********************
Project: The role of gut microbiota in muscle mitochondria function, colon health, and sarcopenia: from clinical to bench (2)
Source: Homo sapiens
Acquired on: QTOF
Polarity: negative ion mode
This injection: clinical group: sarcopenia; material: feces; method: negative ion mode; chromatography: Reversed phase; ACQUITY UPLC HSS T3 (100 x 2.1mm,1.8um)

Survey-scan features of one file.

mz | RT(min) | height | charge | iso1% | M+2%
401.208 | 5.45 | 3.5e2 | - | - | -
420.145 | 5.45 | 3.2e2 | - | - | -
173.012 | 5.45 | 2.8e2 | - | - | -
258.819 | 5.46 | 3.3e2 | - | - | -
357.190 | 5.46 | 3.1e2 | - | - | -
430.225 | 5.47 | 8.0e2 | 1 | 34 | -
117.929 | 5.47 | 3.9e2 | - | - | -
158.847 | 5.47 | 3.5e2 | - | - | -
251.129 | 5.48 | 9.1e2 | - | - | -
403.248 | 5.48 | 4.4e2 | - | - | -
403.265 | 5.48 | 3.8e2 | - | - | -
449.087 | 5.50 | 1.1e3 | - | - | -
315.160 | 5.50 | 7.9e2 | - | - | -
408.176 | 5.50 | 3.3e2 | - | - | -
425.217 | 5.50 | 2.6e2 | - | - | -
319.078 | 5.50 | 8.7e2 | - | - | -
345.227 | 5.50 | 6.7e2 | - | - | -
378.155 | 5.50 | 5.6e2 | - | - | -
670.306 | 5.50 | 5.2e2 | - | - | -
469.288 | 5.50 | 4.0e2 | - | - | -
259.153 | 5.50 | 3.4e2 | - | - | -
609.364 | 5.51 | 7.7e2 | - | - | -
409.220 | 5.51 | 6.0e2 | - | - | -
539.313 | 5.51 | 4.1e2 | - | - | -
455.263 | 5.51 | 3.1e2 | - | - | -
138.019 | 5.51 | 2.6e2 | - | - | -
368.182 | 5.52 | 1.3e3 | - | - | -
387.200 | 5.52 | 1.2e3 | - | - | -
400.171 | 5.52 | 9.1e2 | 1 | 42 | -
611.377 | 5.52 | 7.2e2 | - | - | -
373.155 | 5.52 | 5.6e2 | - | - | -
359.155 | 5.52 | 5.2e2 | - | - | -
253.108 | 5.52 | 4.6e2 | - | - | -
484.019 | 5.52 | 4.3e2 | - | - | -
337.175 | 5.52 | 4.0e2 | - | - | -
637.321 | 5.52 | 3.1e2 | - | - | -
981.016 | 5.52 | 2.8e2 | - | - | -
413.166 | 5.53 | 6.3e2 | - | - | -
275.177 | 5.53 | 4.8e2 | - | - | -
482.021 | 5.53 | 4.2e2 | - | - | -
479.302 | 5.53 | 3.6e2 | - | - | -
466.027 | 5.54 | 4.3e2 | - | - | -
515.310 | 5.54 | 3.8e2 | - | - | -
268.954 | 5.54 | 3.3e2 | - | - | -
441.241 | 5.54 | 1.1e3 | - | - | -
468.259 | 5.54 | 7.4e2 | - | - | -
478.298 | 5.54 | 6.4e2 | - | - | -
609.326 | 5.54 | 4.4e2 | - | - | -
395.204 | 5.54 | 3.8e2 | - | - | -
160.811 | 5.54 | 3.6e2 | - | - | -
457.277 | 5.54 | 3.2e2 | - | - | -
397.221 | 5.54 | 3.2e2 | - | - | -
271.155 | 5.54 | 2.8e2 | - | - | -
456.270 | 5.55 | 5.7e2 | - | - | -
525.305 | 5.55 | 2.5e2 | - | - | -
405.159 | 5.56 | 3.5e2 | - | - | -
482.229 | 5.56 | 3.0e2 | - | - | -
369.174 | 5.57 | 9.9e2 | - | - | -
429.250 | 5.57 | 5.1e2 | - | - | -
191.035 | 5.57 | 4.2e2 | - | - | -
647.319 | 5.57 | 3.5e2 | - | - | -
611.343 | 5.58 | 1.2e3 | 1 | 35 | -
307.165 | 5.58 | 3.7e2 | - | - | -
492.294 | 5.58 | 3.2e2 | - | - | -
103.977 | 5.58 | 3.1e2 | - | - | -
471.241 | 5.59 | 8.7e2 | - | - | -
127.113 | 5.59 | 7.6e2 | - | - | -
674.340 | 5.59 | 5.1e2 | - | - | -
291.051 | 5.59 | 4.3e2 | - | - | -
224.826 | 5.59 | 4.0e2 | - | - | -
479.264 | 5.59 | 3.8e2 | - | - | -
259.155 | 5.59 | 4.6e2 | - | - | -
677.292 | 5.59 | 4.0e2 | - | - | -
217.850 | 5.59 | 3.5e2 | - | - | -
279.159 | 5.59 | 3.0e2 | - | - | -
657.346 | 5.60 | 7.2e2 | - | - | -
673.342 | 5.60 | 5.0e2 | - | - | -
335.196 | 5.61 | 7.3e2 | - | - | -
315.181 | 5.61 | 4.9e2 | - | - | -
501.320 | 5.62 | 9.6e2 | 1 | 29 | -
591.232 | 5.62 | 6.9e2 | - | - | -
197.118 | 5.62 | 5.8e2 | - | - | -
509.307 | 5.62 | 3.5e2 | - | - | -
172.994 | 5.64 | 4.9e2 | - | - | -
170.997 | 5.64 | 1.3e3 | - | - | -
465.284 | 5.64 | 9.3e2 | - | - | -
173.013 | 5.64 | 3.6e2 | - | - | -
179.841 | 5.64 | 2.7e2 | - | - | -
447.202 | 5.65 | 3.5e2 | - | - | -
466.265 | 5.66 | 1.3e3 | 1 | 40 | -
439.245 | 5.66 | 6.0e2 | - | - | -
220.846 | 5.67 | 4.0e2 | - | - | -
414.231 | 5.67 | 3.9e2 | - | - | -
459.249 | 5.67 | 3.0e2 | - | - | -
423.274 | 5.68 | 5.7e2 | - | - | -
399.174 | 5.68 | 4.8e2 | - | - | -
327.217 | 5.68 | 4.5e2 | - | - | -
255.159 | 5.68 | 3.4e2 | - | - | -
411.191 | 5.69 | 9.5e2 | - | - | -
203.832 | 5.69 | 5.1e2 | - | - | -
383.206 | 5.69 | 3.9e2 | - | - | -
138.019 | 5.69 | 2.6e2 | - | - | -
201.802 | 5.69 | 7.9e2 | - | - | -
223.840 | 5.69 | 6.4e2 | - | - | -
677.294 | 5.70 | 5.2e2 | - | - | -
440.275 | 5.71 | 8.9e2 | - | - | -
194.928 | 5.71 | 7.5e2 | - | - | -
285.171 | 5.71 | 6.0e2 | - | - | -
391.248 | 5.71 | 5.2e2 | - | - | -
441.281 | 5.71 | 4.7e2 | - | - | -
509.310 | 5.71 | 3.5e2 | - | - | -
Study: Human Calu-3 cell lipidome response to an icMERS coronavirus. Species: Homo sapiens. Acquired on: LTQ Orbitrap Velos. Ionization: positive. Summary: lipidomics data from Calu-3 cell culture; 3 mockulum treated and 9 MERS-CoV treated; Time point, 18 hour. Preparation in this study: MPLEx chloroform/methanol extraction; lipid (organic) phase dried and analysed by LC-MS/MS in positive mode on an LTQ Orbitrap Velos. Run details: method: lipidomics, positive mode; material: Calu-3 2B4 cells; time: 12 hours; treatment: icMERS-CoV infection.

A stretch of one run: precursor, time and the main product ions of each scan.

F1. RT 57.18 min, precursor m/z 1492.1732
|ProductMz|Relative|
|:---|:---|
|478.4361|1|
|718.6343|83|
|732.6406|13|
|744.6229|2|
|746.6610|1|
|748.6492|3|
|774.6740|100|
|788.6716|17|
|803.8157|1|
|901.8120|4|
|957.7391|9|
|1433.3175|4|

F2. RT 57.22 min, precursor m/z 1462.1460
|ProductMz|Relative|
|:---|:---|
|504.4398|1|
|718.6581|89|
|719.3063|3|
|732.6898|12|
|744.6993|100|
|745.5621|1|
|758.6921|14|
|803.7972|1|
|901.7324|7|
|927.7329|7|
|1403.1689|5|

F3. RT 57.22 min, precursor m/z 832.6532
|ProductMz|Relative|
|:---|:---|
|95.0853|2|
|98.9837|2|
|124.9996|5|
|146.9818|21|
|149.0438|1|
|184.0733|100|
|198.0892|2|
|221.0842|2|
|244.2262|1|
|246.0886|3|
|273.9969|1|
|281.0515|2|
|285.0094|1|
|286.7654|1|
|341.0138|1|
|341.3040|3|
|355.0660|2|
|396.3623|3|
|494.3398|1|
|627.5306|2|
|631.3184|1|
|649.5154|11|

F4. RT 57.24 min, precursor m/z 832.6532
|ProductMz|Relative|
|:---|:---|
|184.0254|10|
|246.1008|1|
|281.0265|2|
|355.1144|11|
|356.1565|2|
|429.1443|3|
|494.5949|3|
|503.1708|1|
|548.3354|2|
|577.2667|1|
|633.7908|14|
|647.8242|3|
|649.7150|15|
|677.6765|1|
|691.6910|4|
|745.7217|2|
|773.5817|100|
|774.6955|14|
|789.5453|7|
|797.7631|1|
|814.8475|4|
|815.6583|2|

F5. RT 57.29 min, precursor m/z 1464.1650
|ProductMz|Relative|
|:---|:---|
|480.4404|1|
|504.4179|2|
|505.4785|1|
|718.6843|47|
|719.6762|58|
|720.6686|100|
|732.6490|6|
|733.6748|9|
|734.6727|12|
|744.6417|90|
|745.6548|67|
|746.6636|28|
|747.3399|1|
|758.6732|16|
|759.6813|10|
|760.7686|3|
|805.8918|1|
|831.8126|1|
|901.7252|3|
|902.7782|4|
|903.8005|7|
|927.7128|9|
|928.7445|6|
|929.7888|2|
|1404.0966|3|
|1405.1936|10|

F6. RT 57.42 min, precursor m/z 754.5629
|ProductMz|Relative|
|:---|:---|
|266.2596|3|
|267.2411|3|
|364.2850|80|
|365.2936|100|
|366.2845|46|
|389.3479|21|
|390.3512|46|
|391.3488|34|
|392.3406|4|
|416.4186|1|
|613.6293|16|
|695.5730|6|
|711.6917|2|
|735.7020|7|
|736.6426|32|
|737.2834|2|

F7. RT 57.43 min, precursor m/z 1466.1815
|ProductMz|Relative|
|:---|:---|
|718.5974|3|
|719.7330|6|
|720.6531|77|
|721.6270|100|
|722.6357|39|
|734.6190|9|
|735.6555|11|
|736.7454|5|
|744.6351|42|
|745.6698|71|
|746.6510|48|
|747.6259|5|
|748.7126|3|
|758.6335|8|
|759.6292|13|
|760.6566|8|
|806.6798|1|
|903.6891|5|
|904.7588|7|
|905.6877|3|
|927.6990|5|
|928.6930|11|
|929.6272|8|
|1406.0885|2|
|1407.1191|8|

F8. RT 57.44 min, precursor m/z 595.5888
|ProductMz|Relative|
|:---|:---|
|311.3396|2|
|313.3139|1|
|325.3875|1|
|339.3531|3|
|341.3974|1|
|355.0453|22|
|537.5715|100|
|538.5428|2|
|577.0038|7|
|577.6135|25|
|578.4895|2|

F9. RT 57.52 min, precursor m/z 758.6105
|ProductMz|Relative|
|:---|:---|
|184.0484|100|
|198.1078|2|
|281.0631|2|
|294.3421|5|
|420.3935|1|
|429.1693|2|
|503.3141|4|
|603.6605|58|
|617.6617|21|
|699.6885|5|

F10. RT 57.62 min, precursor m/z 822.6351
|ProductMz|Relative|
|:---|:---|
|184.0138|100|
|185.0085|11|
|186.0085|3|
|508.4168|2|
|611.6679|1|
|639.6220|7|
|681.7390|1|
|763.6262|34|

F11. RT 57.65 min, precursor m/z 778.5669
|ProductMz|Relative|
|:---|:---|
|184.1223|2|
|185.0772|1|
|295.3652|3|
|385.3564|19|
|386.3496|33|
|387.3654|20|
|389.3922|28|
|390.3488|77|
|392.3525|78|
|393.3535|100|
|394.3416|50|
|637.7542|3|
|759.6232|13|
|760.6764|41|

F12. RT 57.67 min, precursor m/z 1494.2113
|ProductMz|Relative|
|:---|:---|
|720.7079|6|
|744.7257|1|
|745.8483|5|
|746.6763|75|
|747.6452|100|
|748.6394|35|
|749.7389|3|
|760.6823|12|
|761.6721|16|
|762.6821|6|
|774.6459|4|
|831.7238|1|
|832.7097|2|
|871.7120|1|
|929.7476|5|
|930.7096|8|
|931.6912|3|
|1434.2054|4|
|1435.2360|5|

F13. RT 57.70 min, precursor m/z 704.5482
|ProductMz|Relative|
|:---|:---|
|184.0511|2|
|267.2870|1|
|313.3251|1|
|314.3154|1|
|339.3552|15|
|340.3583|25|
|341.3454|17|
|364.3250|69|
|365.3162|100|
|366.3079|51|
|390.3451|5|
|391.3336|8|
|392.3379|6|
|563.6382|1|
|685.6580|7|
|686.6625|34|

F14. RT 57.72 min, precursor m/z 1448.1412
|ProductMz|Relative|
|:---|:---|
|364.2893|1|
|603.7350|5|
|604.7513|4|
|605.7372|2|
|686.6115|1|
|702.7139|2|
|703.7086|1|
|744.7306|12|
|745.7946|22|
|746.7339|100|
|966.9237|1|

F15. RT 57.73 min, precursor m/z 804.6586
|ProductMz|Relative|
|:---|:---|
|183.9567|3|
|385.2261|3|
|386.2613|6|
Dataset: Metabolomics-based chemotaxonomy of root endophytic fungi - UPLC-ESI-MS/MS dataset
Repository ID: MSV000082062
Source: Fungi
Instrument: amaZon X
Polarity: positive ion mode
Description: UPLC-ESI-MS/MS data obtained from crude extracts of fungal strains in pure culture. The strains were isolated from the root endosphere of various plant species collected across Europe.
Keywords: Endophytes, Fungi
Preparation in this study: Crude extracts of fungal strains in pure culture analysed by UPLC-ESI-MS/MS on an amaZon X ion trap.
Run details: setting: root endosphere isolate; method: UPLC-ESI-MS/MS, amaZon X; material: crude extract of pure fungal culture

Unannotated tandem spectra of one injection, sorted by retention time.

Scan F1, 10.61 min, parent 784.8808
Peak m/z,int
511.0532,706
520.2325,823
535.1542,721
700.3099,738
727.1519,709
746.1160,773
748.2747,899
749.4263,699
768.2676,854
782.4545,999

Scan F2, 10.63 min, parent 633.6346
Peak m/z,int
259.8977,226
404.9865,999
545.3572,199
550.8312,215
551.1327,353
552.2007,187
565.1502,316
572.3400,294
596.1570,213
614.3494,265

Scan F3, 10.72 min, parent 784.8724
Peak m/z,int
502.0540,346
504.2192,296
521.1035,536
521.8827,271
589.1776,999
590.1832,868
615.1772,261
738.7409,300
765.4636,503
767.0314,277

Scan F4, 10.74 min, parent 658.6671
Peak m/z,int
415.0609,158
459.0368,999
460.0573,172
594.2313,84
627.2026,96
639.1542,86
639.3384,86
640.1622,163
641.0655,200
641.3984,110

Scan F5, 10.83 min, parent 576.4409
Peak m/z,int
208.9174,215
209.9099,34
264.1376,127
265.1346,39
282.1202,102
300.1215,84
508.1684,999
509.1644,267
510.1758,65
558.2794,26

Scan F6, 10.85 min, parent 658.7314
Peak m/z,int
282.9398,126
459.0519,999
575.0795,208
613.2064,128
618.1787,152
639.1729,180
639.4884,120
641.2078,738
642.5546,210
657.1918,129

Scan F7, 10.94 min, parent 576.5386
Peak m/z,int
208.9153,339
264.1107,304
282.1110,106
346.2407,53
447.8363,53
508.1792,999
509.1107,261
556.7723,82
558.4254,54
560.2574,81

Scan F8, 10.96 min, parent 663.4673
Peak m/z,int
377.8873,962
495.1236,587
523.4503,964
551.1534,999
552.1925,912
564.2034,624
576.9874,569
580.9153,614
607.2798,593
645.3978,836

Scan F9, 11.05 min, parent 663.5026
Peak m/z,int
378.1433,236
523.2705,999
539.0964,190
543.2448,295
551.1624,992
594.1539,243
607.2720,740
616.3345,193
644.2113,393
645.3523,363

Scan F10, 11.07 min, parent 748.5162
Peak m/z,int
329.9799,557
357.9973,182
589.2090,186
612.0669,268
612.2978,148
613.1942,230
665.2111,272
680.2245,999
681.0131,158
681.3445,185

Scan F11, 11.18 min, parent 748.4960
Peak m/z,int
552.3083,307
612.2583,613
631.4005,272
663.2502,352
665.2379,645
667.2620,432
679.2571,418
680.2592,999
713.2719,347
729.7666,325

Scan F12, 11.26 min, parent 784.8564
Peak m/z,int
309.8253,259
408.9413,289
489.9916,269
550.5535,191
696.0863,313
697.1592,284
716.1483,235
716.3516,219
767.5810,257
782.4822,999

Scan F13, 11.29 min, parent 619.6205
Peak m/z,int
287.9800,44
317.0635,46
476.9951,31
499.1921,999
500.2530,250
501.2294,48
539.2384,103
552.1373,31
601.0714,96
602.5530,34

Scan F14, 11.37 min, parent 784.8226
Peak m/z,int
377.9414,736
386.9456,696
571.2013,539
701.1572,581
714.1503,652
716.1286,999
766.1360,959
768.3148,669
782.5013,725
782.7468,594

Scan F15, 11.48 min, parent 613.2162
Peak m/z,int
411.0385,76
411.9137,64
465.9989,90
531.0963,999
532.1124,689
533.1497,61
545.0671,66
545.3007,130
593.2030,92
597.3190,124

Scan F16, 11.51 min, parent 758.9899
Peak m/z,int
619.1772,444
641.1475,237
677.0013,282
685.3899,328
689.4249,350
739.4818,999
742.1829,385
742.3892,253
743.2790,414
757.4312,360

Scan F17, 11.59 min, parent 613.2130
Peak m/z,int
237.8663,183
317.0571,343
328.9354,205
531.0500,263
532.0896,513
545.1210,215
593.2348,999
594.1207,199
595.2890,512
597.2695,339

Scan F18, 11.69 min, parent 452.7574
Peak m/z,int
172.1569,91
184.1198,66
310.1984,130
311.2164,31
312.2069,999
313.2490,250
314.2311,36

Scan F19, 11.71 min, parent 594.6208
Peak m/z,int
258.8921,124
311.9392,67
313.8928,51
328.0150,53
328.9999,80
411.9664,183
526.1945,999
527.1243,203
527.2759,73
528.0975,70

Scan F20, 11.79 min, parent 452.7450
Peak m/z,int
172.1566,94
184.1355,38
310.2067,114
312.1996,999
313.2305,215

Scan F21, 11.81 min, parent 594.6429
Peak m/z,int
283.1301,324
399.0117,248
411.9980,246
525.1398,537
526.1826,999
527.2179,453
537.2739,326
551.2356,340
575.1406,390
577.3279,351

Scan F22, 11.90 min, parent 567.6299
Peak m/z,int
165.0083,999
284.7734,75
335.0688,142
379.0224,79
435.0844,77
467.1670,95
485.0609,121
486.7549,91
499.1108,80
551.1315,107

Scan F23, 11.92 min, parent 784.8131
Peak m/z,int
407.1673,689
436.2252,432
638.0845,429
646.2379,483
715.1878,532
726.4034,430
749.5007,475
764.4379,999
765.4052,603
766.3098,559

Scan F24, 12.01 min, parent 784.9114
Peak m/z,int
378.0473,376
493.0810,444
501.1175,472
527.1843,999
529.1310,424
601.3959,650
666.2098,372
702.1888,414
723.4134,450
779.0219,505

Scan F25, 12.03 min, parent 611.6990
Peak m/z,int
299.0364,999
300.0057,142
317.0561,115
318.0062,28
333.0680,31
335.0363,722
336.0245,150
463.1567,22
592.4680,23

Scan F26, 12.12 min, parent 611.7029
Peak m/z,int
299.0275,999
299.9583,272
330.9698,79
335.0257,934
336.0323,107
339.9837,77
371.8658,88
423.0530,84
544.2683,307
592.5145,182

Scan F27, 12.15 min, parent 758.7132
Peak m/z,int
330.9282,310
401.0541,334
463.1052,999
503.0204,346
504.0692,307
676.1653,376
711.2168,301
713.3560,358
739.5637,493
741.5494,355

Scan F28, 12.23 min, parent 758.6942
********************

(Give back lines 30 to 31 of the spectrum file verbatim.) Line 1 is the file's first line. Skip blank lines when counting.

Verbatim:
409.220 | 5.51 | 6.0e2 | - | - | -
539.313 | 5.51 | 4.1e2 | - | - | -